· Using the remaining half of the pomegranate, using a juice extractor, squeeze it until all the seeds turn to juice.
· In a small bowl place the icing sugar and the pomegranate juice together and mix.  Make sure the icing is thick not runny.  So if it is too 'wet' then add more icing sugar.
· Once ready, gently spread on top of the cake including over the pomegranate seeds and cover the whole cake as much as possible.
· Allow to set and dry.  Then cut and serve with a large hot mug of tea or coffee!





So whatever your faith, this is a lovely cake to make anytime of the year, for whatever the occasion.  But adding a hint of symbolism makes it even more poignant.  Besides, you can never have enough sweetness and blessings in your life and if it comes to you via cake, then all the better!  All that's left is to make a large mug of tea to have with my cake and to wish you a Happy New Year, whichever one you decide to celebrate.

Thursday, 13 September 2012

Ludlow Food Festival 2012



Ludlow is a beautiful little town, snuggled within the blanket of Shropshire countryside which has in recent years become renown for quality local food and drink offerings, with artisan deli/bakery/food emporiums nestled within the town's historic streets.  In addition, there are 7 Michelin recommended restaurants in and around Ludlow as well as others that are applauded by The AA Restaurant Guide and the Which? Good Food Guide.  Taking all these factors into consideration, Ludlow is the perfect host for a Food Festival on this scale.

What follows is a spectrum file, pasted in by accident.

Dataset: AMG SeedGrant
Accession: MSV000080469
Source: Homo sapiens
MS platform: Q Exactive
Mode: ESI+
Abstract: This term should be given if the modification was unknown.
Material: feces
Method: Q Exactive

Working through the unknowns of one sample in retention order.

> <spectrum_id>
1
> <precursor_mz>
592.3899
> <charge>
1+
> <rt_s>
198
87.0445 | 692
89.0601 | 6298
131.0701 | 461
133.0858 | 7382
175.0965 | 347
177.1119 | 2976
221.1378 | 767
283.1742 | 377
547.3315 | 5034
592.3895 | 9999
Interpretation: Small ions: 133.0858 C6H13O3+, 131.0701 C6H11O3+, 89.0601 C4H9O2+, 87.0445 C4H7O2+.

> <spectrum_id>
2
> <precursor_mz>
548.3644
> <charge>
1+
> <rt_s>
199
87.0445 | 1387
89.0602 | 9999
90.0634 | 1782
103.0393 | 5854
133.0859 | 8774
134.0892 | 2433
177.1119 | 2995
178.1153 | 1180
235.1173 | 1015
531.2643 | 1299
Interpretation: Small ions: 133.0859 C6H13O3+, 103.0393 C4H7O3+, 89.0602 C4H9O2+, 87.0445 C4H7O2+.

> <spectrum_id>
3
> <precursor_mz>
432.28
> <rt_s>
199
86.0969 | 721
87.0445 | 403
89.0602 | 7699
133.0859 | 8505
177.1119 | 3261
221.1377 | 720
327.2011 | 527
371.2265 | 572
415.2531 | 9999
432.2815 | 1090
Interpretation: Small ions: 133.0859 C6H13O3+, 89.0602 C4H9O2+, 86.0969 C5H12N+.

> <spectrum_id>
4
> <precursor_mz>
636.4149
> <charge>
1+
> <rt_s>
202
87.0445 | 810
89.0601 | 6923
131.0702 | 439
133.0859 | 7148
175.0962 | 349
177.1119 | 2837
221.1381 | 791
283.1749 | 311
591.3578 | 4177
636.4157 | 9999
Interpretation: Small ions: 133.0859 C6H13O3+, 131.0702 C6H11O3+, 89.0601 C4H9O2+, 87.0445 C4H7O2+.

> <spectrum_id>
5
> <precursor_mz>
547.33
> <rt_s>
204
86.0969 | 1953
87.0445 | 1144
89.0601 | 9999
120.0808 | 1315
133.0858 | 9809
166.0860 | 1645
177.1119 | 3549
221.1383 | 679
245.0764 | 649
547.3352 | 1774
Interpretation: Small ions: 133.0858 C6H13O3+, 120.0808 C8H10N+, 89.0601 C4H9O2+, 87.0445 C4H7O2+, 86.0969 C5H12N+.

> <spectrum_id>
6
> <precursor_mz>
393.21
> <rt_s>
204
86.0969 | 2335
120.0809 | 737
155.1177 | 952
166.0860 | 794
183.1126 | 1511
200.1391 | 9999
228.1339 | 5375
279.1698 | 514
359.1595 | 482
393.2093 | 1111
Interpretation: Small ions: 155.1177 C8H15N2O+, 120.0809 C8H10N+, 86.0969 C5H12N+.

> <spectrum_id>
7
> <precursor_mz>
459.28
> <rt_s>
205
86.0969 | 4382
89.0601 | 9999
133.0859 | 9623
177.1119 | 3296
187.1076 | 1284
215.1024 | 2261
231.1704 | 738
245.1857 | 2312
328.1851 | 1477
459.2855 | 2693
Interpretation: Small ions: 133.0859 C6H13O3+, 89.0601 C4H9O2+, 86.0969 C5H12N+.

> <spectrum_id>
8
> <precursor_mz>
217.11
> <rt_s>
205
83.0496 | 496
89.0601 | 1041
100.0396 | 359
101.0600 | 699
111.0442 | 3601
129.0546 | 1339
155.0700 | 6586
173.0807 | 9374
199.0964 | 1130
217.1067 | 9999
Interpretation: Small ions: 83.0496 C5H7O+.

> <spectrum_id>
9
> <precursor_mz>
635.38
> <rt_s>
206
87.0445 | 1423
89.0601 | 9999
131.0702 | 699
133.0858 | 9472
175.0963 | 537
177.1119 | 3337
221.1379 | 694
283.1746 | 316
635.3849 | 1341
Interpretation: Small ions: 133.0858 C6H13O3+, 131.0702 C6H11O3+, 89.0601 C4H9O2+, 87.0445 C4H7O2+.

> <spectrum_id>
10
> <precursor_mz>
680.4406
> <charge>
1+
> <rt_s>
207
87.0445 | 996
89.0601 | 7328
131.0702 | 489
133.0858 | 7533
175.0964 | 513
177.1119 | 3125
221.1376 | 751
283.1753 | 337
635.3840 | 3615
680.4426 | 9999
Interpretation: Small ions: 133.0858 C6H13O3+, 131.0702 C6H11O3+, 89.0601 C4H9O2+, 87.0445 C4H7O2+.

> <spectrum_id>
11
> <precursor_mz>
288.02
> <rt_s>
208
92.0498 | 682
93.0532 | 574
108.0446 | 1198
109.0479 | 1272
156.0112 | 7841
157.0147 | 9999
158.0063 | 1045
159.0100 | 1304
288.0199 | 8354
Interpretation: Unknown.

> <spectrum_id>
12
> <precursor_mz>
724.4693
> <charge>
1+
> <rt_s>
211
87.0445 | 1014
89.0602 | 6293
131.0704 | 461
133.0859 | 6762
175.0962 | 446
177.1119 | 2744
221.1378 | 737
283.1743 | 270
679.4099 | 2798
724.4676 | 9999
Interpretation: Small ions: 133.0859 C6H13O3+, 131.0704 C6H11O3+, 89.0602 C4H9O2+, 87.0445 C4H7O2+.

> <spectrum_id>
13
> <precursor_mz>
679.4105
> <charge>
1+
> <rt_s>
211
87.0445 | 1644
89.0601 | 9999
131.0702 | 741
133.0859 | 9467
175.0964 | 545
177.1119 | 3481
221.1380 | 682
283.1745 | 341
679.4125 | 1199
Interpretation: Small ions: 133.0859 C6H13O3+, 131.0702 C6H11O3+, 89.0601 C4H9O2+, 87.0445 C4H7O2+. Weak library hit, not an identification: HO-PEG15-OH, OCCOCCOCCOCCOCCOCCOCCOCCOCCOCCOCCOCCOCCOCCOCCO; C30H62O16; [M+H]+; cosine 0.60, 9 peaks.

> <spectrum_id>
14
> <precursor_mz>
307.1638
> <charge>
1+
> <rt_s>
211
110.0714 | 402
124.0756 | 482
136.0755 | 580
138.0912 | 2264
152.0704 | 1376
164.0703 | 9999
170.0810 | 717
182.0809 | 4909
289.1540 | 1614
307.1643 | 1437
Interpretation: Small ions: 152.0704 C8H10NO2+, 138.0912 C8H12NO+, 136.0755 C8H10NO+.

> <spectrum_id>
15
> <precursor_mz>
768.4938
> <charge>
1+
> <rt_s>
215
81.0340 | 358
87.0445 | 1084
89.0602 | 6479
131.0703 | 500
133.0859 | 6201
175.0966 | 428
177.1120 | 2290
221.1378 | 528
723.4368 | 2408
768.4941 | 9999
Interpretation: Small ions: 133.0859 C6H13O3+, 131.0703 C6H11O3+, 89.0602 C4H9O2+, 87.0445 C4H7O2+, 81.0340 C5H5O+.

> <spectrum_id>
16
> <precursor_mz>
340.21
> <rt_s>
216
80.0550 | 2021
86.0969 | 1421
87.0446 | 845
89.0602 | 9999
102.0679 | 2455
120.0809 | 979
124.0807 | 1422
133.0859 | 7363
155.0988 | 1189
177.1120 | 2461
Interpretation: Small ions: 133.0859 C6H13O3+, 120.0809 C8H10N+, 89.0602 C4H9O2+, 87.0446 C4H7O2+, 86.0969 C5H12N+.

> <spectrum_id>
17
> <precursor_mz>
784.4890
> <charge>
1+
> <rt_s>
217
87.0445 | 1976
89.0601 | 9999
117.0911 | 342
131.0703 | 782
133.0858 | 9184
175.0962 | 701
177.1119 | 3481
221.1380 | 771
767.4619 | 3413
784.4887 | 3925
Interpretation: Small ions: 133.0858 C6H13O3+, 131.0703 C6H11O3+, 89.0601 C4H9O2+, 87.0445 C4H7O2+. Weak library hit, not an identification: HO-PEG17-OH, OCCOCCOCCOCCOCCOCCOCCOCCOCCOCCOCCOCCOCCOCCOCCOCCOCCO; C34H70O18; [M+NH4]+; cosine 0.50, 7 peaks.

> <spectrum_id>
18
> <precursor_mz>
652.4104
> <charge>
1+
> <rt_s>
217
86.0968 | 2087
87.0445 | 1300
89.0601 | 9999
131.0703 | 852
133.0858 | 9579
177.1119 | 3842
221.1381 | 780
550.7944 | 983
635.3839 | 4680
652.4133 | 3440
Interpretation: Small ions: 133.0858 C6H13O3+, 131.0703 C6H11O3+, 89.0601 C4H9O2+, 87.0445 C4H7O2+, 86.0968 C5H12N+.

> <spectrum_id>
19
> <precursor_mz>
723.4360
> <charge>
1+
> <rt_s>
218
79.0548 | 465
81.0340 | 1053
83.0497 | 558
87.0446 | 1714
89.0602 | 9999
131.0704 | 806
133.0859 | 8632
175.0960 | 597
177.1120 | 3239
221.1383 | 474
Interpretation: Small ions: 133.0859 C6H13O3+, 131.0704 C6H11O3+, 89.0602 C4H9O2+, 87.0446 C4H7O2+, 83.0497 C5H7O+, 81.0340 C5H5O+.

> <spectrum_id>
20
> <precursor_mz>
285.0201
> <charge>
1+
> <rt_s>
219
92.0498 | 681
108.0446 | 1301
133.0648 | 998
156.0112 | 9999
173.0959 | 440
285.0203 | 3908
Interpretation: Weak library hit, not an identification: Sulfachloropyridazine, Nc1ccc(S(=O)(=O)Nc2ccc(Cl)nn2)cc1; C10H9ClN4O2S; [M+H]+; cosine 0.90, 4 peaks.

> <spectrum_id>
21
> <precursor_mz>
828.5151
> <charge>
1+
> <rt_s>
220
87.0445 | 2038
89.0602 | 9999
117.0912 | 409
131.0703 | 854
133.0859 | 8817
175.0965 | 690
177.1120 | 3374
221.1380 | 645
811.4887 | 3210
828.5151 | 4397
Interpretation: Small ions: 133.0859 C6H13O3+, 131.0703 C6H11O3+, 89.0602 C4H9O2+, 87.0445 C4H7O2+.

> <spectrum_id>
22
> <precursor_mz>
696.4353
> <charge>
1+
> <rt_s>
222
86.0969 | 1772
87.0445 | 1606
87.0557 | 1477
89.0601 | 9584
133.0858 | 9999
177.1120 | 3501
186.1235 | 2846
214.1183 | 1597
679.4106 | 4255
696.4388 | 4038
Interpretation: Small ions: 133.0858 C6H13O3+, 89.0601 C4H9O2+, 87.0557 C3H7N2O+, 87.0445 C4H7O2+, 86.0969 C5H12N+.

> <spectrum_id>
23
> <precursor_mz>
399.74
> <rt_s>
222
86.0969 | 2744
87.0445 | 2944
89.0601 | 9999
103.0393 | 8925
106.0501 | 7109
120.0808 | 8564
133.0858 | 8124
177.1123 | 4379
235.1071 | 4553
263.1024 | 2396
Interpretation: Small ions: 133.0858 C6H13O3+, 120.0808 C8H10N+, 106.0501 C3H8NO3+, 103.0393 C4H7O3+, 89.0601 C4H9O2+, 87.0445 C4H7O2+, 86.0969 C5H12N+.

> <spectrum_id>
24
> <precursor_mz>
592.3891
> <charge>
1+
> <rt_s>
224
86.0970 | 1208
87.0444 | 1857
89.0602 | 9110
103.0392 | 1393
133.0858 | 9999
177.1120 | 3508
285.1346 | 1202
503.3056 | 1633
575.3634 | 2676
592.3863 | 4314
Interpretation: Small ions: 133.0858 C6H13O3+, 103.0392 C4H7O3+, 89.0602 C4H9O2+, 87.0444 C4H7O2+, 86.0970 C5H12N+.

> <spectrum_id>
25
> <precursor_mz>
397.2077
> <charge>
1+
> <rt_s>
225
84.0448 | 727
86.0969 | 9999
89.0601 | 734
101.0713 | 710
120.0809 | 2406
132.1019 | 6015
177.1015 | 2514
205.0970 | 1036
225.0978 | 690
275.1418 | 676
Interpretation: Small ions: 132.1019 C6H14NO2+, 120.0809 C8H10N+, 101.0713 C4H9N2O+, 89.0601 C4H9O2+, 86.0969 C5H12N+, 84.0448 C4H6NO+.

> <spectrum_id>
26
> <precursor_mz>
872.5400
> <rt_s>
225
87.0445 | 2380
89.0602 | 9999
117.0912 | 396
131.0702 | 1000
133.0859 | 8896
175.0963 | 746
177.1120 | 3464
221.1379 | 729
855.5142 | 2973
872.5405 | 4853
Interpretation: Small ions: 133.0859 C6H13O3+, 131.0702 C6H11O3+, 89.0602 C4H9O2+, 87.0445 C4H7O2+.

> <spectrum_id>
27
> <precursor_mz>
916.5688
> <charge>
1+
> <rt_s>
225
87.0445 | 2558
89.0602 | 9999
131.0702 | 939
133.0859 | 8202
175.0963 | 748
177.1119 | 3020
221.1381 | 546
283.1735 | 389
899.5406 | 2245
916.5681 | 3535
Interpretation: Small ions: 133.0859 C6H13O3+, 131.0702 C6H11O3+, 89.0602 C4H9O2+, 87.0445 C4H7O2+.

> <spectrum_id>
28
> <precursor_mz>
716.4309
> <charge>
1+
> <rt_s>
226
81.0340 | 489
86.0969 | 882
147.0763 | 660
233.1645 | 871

Across the Festival weekend, the main hub of the event was centred within the grounds of Ludlow's historic castle with marquee stalls and demo stages (starring The Hairy Bikers and Xanthe Clay amongst others), a great platform to showcase Shropshire's (and surrounding counties) finest foods and products.





Although extremely busy on the Saturday, I was still able to chat with so many lovely traders and find out a bit more about their businesses, here's who I met.....

'Once Upon A Tree' are award winning cider, perry, apple and pear juice makers based near Ledbury in Herefordshire.  Their orchards are open to the public where you can visit, take an orchard walk and bring along a picnic, making it a great idea for an Autumnal day out!  We sampled one of their gorgeous pear ciders which would make the ideal liquid refreshment on a hot day!  www.onceuponatree.co.uk




The lovely ladies from 'Forage Fine Foods' www.foragefinefoods.co.uk make special culinary treats inspired by the fruits of the countryside which are foraged and then turned into fabulous accompaniments, all suitable for vegetarians.  As well as Wild Herb Rub and Wild Rose el Hanout condiments, their lovely pickled unripened blackberries (so seasonal!), make an interesting, tasty addition to an after-dinner cheese board, working well with a mature cheese.  (Also featured in my blogpost: http://www.wordinvegways.blogspot.co.uk/2012/09/blackberry-picking-from-brambles-to.html )